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What  Public Sector Web Accessibility Regulations mean for Colleges and Universities

With little fanfare, the Public Sector Bodies (Websites and Mobile Applications) Accessibility Regulations 2018 come into force this week in the UK. What could be one of the most powerful tools for improving web accessibility across a range of public services has slipped in with little information to tell public sector organisations what their obligations will be. While schools and nurseries are exempt, many further and higher education providers can be considered public sector bodies and are covered by this legislation. Some regulations may seem like a paperwork exercise and digital standards and conformance are not the most exciting read.

However, both the UK government and the EU (who have initiated these regulations with a European-wide directive). have been slow to provide details about how this legislation should be implemented. Public sector organisations, including colleges and universities, already have an anticipatory equality duty which includes considering how people with a disability use their apps, websites and digital resources. Hence, these regulations should be seen as a mechanism for evaluating, monitoring and improving digital accessibility, which will be monitored by government to ensure compliance.

In practice, what do these regulations mean for universities and further education colleges?


These regulations will require websites, applications and documents as well as media posted within websites and web services to conform to accessibility standards. Many IT professionals will be familiar with the Web Content Accessibility Guidelines (WCAG2.0/2.1 Level AA) and these new regulations use a standard that is aligned to WCAG.  You can learn more about the specific European standard, EN 301 549 through a series of training videos . Sections 9 (websites), 10 (documents) and 11 (software) contain the technical requirements for meeting the accessibility standards.

Websites and apps will also need to have an accessibility statement. The EU will produce a template for this statement by the end of the 2018 but we already know it will contain information about:


Such information can be very useful for your users who have access needs, so that they are made aware of which aspects of the service are accessible. Furthermore, you may want to think about which websites or applications will need bespoke accessibility statements if your organisation offers several different services.

This means that as a public sector organisation you need to have a process for evaluating websites, apps and documents against accessibility standards and a process for dealing with digital accessibility issues if they arise.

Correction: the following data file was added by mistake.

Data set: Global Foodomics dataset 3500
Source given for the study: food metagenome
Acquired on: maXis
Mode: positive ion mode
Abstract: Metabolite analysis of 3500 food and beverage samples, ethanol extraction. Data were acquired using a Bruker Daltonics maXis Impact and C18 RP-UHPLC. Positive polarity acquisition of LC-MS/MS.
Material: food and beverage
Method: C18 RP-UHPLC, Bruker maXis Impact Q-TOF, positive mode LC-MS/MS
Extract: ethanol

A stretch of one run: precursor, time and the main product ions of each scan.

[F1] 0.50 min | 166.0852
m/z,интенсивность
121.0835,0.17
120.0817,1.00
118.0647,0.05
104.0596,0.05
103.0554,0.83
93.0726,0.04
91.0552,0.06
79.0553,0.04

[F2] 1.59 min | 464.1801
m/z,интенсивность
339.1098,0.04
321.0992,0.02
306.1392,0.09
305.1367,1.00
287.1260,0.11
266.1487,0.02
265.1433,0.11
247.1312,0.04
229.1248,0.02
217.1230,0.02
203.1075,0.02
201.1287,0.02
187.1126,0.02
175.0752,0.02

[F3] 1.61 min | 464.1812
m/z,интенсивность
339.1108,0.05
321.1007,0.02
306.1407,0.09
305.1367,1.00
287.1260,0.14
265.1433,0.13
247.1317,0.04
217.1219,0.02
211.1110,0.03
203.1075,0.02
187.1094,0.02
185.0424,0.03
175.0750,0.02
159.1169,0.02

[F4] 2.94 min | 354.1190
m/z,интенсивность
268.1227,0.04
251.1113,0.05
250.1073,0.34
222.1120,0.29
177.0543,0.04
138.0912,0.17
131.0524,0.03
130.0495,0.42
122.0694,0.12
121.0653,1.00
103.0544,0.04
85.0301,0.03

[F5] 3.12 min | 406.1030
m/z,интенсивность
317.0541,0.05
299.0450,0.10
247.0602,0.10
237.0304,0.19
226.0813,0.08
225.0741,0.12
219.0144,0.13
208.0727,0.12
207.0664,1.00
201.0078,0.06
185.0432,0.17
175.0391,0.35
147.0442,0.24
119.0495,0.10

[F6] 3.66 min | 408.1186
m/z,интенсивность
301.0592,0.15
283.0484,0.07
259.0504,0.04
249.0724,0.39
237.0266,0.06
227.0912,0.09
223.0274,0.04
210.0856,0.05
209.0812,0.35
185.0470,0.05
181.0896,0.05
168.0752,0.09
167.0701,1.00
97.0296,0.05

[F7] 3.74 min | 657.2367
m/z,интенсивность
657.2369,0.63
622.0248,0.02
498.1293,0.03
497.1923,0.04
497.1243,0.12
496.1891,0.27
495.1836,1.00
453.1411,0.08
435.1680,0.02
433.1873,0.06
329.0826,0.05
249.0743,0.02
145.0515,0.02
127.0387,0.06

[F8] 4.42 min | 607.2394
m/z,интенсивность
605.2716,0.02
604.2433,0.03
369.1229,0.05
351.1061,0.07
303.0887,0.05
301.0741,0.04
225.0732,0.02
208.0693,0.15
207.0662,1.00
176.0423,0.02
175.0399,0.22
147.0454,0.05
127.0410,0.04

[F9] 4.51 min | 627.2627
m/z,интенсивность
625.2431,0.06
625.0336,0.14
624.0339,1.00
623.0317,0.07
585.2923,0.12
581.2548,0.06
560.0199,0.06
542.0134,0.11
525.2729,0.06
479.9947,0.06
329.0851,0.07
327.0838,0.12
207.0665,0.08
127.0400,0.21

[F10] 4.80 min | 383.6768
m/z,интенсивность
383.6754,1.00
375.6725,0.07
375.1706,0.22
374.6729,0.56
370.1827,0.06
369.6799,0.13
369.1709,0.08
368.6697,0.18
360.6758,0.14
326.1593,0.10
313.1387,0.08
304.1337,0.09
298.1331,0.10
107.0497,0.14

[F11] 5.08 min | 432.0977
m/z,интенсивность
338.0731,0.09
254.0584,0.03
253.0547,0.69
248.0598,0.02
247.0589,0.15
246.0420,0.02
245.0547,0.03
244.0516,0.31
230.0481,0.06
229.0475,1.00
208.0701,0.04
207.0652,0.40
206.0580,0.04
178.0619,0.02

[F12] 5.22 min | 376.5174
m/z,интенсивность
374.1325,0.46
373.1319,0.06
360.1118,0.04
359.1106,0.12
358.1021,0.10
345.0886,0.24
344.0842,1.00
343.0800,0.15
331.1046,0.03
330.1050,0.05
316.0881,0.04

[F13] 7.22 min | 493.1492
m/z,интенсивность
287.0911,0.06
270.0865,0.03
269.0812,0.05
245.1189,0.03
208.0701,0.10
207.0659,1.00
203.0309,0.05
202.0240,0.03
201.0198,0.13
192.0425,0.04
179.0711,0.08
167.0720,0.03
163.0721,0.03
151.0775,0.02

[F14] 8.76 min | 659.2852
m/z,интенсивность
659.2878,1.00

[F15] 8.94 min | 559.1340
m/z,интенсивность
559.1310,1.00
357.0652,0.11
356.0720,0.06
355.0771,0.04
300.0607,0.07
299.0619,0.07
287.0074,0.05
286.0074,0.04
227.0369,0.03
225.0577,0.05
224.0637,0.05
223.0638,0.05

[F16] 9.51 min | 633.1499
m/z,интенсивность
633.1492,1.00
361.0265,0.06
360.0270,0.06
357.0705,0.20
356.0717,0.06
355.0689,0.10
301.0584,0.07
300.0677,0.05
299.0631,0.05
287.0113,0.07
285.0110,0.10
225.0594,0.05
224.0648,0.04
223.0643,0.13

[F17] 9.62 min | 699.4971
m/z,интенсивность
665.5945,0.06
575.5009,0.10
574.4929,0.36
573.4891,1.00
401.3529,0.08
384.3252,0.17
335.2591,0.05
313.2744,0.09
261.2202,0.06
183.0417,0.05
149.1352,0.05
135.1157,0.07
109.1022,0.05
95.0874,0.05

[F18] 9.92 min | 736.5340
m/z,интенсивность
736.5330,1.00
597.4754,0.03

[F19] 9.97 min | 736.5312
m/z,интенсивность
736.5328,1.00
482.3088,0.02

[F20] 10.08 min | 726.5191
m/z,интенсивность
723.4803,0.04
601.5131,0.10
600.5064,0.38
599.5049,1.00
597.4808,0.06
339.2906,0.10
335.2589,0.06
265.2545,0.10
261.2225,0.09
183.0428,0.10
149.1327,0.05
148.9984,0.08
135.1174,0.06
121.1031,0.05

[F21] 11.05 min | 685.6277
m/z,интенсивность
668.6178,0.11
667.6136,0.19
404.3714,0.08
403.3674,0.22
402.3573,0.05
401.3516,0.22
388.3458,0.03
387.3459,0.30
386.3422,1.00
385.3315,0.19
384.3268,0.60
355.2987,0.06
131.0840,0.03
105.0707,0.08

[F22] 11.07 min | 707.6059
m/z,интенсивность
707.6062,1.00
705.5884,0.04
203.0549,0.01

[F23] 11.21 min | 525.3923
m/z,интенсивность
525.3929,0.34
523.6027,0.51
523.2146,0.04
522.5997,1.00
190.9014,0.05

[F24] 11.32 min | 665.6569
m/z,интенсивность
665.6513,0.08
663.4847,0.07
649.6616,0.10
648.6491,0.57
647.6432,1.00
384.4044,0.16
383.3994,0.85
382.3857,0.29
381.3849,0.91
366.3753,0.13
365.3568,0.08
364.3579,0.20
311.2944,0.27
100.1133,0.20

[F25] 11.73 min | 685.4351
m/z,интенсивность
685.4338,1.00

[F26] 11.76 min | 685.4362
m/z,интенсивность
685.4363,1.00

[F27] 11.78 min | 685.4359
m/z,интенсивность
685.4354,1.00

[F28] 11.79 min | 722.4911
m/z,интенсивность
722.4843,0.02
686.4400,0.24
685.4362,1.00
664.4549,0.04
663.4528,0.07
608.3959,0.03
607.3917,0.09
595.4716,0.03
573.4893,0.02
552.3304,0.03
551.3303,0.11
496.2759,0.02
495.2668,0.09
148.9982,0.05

This should be a whole organisation approach, as while some third-party content can be exempt, anything that your institution has paid for, as well as created, may be covered by the regulations.

When do these regulations come into effect?

Very soon!

Next steps?

As these regulations will start to affect any digital content, websites and online services published from this month, you need to think about how you will ensure that they meet the required accessibility standards. Website automated accessibility tools will cover a proportion of the guidelines, but you still need someone to review the output of these testing tools and fix issues.

Digital content and documents are likely to be created by staff and students, so it is important to promote good accessibility practices, such as using styles and templates. There are simple guides on creating accessible documents and presentations on our LexDis Study Strategies blog. Microsoft Office Accessibility checker is easy to use and comes with a range of training videos.

It is also important to think about these regulations strategically as they will affect your web team, content creators, academics and supporting staff. Procurement departments need to ensure that third-party systems are accessible; library staff need to consider the accessibility of digital content they are acquiring and publishing; academic staff need to understand how to make accessible learning materials.

If you want to learn more about Digital Accessibility, why not sign up to our free online course starting 5th October on FutureLearn.